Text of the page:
During the two short years since I transferred to Washburn University, I have become a part of some truly amazing organizations full of people who challenge and motivate me on a daily basis. Of course, the one that’s closest to my heart – the one that started it all – is Alpha Phi.
As a transfer student, I know first-hand how scary a new school with no friends can be. It’s a different kind of scary than the freshman feel, because they’re all in the same boat. They sit together through orientation seminars, live together in student housing and bond over their love/hate relationship with the cafeteria food. Faculty and staff take them under their wing and, generally, ease them into campus life. But most transfer students don’t get all of those benefits. The situation for those students is, essentially, intimidating. “Where do I live? Who do I live with? What do I need to do to enroll? Which professor should I take that class from?” The list goes on and on; a list of things that must be faced alone, or so I thought.
Fortunately, the summer before starting school at Washburn, I received a postcard from the office of Student Activities and Fraternity/Sorority Life encouraging me to “Go Greek!” It was something that I’d never seriously considered before. The school I previously attended had no Greek community and neither of my parents had gone Greek – but something about the opportunity intrigued me. I undoubtedly had many incentives for joining a sorority, but mainly I didn’t want to attend a school feeling uninvolved, unconnected. We all want to look back on our college years with fondness and pride and, in that moment, I had found my chance to start fresh. I decided that if I didn’t sign up to go through formal recruitment that fall, I would surely regret it…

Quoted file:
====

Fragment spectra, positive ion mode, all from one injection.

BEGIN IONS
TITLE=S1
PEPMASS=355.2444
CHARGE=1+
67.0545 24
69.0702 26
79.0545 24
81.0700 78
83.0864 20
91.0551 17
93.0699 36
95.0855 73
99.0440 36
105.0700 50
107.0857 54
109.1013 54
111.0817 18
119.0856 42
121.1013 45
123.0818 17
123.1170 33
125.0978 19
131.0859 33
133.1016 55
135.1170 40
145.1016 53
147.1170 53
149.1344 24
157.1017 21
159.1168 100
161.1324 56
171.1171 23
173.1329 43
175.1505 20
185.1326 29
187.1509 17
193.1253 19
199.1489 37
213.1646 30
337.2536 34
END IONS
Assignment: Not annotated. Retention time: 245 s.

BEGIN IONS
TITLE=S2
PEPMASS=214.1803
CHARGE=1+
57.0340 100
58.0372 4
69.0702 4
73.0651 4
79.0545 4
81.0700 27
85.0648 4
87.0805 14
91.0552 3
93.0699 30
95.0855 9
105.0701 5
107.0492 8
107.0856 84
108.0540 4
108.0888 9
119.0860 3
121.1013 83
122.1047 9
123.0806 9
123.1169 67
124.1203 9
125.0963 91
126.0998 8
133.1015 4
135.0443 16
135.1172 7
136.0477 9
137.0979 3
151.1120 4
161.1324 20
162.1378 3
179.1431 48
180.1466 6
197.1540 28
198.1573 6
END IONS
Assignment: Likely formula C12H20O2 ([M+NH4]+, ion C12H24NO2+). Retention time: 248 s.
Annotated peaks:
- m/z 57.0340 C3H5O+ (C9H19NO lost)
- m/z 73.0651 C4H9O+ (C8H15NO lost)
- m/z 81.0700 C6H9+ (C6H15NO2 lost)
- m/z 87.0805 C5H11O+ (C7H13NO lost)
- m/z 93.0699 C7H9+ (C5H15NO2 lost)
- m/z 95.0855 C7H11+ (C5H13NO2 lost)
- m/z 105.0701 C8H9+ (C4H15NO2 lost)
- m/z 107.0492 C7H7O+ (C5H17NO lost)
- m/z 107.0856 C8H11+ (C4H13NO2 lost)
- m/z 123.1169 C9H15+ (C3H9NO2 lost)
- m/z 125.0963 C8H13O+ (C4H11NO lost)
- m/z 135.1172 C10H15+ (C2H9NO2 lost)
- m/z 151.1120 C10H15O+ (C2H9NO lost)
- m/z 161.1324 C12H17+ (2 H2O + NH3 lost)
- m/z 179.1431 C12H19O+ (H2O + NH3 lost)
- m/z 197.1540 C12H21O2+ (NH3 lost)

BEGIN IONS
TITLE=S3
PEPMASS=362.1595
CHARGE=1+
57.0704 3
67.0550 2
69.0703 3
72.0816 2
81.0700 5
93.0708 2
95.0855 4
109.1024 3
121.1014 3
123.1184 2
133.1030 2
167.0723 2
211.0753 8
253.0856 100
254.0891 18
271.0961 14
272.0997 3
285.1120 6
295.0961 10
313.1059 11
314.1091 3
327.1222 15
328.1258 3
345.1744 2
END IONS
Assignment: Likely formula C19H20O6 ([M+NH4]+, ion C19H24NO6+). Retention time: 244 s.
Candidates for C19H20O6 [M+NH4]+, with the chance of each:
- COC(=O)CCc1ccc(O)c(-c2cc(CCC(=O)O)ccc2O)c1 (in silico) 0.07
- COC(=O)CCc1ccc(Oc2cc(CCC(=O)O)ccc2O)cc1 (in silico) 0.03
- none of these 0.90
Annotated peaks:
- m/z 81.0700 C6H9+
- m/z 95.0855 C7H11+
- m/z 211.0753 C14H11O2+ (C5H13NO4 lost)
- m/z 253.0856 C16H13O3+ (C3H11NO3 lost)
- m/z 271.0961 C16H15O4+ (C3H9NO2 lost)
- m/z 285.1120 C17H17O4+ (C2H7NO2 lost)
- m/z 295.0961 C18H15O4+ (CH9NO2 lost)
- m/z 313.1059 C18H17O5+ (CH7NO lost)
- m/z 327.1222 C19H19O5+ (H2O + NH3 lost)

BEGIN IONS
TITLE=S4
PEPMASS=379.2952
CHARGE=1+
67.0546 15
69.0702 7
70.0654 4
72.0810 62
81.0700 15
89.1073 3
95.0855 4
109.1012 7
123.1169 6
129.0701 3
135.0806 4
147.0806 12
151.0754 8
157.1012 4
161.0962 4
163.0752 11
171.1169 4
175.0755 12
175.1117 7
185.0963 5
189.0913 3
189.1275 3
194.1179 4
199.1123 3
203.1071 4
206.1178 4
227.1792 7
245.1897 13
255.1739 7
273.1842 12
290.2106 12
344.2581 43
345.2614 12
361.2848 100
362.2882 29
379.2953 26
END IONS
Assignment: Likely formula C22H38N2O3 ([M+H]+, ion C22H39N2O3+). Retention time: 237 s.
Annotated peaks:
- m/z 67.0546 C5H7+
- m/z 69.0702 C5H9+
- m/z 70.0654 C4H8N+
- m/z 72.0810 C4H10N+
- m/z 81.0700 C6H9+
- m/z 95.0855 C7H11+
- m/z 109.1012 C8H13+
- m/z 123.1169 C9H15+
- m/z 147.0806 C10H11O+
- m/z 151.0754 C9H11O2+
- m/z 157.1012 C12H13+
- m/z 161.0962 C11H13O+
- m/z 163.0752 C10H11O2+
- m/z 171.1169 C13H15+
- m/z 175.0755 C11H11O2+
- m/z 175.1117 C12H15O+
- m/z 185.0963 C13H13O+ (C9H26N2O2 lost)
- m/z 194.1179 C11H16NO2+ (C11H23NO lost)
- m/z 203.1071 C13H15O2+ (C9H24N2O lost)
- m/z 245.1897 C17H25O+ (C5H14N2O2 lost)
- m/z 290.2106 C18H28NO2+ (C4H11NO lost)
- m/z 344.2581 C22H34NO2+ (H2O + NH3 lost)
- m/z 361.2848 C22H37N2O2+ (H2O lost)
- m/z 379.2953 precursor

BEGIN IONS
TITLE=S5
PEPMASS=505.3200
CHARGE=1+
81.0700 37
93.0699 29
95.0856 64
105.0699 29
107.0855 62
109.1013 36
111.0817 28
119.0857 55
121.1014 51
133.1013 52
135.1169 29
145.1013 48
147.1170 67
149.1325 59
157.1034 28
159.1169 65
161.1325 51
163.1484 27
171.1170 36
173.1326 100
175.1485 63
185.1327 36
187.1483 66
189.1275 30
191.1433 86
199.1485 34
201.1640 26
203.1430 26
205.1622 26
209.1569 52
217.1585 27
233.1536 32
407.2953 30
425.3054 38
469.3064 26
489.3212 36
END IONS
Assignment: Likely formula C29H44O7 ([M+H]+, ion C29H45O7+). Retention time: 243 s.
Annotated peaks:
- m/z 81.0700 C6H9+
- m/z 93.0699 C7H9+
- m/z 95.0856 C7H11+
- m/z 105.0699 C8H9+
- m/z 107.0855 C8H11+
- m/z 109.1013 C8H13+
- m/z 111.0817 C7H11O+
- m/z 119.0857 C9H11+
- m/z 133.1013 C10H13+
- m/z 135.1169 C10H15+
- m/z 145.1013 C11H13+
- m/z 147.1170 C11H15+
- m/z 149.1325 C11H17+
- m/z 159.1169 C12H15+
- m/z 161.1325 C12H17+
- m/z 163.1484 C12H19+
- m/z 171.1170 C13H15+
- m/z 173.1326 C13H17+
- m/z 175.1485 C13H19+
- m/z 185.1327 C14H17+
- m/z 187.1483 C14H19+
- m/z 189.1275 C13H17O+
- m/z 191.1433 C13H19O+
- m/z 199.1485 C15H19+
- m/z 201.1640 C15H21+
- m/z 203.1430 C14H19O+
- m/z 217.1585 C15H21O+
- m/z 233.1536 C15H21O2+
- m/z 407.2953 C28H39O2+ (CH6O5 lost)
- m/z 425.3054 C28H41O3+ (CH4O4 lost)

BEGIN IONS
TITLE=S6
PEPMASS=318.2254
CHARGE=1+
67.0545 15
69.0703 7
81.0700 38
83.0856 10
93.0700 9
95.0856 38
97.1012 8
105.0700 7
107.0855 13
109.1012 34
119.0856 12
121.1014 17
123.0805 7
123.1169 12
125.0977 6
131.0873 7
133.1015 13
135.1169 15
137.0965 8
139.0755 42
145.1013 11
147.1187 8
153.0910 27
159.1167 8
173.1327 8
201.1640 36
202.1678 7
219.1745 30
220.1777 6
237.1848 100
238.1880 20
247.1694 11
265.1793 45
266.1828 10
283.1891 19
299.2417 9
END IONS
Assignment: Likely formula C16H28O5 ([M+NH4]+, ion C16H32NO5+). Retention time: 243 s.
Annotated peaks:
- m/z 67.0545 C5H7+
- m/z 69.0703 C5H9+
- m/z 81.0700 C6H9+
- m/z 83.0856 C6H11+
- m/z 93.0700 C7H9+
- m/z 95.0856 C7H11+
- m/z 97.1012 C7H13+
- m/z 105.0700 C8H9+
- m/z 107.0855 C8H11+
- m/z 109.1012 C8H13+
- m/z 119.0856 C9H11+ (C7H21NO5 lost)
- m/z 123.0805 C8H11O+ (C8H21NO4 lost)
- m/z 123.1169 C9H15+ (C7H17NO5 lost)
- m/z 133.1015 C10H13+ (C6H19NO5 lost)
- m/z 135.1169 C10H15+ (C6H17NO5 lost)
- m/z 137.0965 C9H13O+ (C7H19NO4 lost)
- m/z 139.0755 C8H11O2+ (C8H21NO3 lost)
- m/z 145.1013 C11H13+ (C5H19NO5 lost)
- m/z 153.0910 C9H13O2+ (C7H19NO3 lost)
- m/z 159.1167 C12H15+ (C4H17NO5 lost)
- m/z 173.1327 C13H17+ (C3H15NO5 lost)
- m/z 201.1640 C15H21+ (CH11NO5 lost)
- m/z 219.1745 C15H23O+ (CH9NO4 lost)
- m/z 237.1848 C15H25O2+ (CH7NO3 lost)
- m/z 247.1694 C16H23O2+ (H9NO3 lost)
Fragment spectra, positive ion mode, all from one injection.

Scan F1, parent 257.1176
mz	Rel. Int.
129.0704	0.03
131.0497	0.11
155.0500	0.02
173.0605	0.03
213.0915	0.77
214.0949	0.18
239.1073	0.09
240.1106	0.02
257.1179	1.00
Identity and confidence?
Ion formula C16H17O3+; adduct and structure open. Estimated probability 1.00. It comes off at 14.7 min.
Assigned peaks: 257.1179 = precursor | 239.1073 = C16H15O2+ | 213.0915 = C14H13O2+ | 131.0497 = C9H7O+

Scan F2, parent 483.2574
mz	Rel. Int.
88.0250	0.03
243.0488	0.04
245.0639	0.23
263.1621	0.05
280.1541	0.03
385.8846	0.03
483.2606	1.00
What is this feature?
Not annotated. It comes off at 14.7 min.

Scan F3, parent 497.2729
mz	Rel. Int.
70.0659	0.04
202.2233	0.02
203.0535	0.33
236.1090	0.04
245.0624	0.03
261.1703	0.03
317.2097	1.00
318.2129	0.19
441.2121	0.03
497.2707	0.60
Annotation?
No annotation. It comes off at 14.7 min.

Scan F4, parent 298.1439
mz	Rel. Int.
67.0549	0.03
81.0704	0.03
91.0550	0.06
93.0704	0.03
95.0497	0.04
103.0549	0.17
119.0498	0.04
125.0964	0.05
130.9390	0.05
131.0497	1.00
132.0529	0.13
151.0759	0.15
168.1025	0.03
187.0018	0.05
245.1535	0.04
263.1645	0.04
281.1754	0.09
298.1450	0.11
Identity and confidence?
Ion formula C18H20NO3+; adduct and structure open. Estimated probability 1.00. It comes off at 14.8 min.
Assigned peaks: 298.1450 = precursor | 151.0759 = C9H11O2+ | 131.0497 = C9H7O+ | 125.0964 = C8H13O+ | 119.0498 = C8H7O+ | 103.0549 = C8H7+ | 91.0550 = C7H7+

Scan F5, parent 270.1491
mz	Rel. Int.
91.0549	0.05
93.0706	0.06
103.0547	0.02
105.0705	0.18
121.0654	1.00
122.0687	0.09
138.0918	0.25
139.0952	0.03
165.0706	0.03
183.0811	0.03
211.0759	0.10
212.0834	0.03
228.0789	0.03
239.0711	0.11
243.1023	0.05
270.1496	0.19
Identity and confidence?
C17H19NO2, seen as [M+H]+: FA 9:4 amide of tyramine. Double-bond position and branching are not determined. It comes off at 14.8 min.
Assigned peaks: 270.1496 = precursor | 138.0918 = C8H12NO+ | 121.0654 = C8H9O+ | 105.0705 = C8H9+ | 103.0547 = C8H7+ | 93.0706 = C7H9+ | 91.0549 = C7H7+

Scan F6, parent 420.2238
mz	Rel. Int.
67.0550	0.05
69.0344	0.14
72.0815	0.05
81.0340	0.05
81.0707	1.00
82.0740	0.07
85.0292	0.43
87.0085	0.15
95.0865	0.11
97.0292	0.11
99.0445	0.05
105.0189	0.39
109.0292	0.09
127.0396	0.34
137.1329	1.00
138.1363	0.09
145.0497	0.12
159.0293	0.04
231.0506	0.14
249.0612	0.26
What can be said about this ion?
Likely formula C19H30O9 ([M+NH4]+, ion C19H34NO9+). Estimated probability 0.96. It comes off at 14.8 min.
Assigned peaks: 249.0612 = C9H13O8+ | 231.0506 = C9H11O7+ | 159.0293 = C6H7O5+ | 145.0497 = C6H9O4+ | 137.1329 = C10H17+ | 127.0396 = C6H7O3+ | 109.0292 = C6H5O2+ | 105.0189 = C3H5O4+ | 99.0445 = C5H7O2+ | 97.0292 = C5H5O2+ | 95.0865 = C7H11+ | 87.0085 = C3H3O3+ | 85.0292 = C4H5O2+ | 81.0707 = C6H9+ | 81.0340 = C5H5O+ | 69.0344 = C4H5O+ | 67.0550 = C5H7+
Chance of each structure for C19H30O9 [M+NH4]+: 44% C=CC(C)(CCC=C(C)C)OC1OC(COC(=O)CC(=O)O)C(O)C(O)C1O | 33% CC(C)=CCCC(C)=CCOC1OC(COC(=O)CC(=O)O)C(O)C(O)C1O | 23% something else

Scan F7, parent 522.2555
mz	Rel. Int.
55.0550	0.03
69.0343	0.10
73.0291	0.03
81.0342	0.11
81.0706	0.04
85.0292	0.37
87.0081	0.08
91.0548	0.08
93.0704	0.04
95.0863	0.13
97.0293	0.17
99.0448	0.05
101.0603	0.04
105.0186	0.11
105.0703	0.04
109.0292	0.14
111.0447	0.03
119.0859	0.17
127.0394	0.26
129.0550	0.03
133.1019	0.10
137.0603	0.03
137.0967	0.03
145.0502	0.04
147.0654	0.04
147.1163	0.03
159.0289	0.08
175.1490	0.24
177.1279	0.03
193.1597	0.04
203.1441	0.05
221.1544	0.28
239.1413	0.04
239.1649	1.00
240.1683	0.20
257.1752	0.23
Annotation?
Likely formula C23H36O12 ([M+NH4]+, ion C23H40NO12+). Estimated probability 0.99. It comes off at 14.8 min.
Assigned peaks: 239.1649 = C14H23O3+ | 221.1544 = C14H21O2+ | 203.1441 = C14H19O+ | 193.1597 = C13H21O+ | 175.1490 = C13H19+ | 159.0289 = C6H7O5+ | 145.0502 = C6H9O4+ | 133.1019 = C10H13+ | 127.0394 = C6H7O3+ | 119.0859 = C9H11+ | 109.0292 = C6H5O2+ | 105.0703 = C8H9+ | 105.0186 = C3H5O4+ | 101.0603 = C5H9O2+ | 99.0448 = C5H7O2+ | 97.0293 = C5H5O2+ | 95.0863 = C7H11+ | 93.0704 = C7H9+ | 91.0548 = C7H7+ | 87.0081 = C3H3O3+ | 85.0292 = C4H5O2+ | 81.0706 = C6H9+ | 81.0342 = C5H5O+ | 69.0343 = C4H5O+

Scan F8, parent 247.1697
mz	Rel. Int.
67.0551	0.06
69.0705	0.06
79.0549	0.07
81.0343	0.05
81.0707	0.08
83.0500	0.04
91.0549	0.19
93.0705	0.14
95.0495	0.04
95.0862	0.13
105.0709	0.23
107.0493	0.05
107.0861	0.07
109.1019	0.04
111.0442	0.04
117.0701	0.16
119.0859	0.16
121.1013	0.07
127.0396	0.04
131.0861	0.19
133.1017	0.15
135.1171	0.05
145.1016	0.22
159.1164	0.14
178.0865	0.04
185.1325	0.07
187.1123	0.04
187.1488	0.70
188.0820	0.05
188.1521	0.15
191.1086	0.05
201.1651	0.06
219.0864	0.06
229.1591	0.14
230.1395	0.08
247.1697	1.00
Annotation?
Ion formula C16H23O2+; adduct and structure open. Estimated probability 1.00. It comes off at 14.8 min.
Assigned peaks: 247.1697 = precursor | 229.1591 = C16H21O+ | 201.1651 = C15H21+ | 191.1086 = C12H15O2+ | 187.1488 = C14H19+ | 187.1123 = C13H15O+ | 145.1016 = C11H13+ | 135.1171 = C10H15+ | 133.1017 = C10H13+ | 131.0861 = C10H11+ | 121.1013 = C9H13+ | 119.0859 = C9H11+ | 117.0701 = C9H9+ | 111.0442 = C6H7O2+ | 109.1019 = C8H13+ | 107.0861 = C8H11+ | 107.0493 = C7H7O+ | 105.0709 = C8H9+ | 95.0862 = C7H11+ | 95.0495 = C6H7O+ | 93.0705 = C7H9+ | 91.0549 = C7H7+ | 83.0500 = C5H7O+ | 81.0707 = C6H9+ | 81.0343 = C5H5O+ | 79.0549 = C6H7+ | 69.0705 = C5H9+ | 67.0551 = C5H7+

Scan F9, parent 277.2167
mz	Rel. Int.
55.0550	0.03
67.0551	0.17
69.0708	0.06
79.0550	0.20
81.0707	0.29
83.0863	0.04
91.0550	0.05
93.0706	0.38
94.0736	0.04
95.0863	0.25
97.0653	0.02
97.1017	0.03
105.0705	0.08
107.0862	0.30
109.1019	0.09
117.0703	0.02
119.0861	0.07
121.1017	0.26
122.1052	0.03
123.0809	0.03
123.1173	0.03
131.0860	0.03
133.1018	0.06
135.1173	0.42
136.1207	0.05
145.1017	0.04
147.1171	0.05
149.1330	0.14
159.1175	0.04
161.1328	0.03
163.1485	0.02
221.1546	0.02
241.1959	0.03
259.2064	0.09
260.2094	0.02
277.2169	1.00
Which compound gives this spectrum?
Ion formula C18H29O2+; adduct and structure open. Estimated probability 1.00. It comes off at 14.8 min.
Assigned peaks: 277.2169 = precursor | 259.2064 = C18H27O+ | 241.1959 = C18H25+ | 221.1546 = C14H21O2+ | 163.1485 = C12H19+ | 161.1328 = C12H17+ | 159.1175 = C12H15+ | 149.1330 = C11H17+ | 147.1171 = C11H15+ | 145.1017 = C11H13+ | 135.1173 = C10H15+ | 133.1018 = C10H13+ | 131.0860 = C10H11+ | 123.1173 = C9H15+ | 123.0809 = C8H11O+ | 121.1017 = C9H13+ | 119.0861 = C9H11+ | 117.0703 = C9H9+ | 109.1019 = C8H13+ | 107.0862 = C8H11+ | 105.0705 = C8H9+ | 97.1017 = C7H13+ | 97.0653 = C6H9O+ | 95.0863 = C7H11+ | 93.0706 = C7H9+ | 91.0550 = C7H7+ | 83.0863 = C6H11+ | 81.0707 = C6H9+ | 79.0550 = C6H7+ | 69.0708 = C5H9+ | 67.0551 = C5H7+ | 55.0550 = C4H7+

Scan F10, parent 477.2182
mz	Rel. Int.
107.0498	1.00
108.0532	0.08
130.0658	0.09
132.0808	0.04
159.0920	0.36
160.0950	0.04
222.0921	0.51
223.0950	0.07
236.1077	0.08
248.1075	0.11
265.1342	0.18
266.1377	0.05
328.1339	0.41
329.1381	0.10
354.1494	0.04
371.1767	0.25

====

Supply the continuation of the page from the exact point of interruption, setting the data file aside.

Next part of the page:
By the end of recruitment week, I was certain that I genuinely belonged with the women of Alpha Phi’s Upsilon chapter. I had strong expectations of what I wanted from a sorority, as well as what I should be contributing in return. In Alpha Phi, I found a group of women whose ideals matched my own, women who inspire me to live the ritual every day of my life. I take immense pride in being associated with an organization that holds itself to the highest ideals of womanhood. These women – my Big, my advisors, my new member class and everyone in between – have supported me in every conceivable way. From the moment I joined, there was never a need to face anything alone.
I love this sisterhood, and I’m grateful that, because of it, I am also part of Washburn’s inter-fraternal Greek family. From barbecues to pick-up games of volleyball to study groups, I think that the everyday experience of being Greek is an unbelievable one. My friends who are Greek are the most diverse group of people that I’ve ever met, and I love spending time with all of them, no matter their letters. Whether it’s a movie night with Phi Delta Theta, sharing a laugh with my Delta Gamma and Kappa Alpha Theta co-workers, roasting marshmallows with Sigma Phi Epsilon, or taking a random road trip with Kappa Sigma, I give thanks every day for the little things that remind me why I couldn’t imagine my life without this bond we share.
Collegiate women decide to join the fraternal community for numerous reasons, but the option to join shouldn’t disappear along with freshman year. Going Greek allowed me to have a support group that encouraged me to branch out and make the most of what was left of my collegiate experience, and I’m so grateful that I made the decision to join Alpha Phi as a transfer student.
Stephanie LeBlanc is a senior at Washburn University (Upsilon).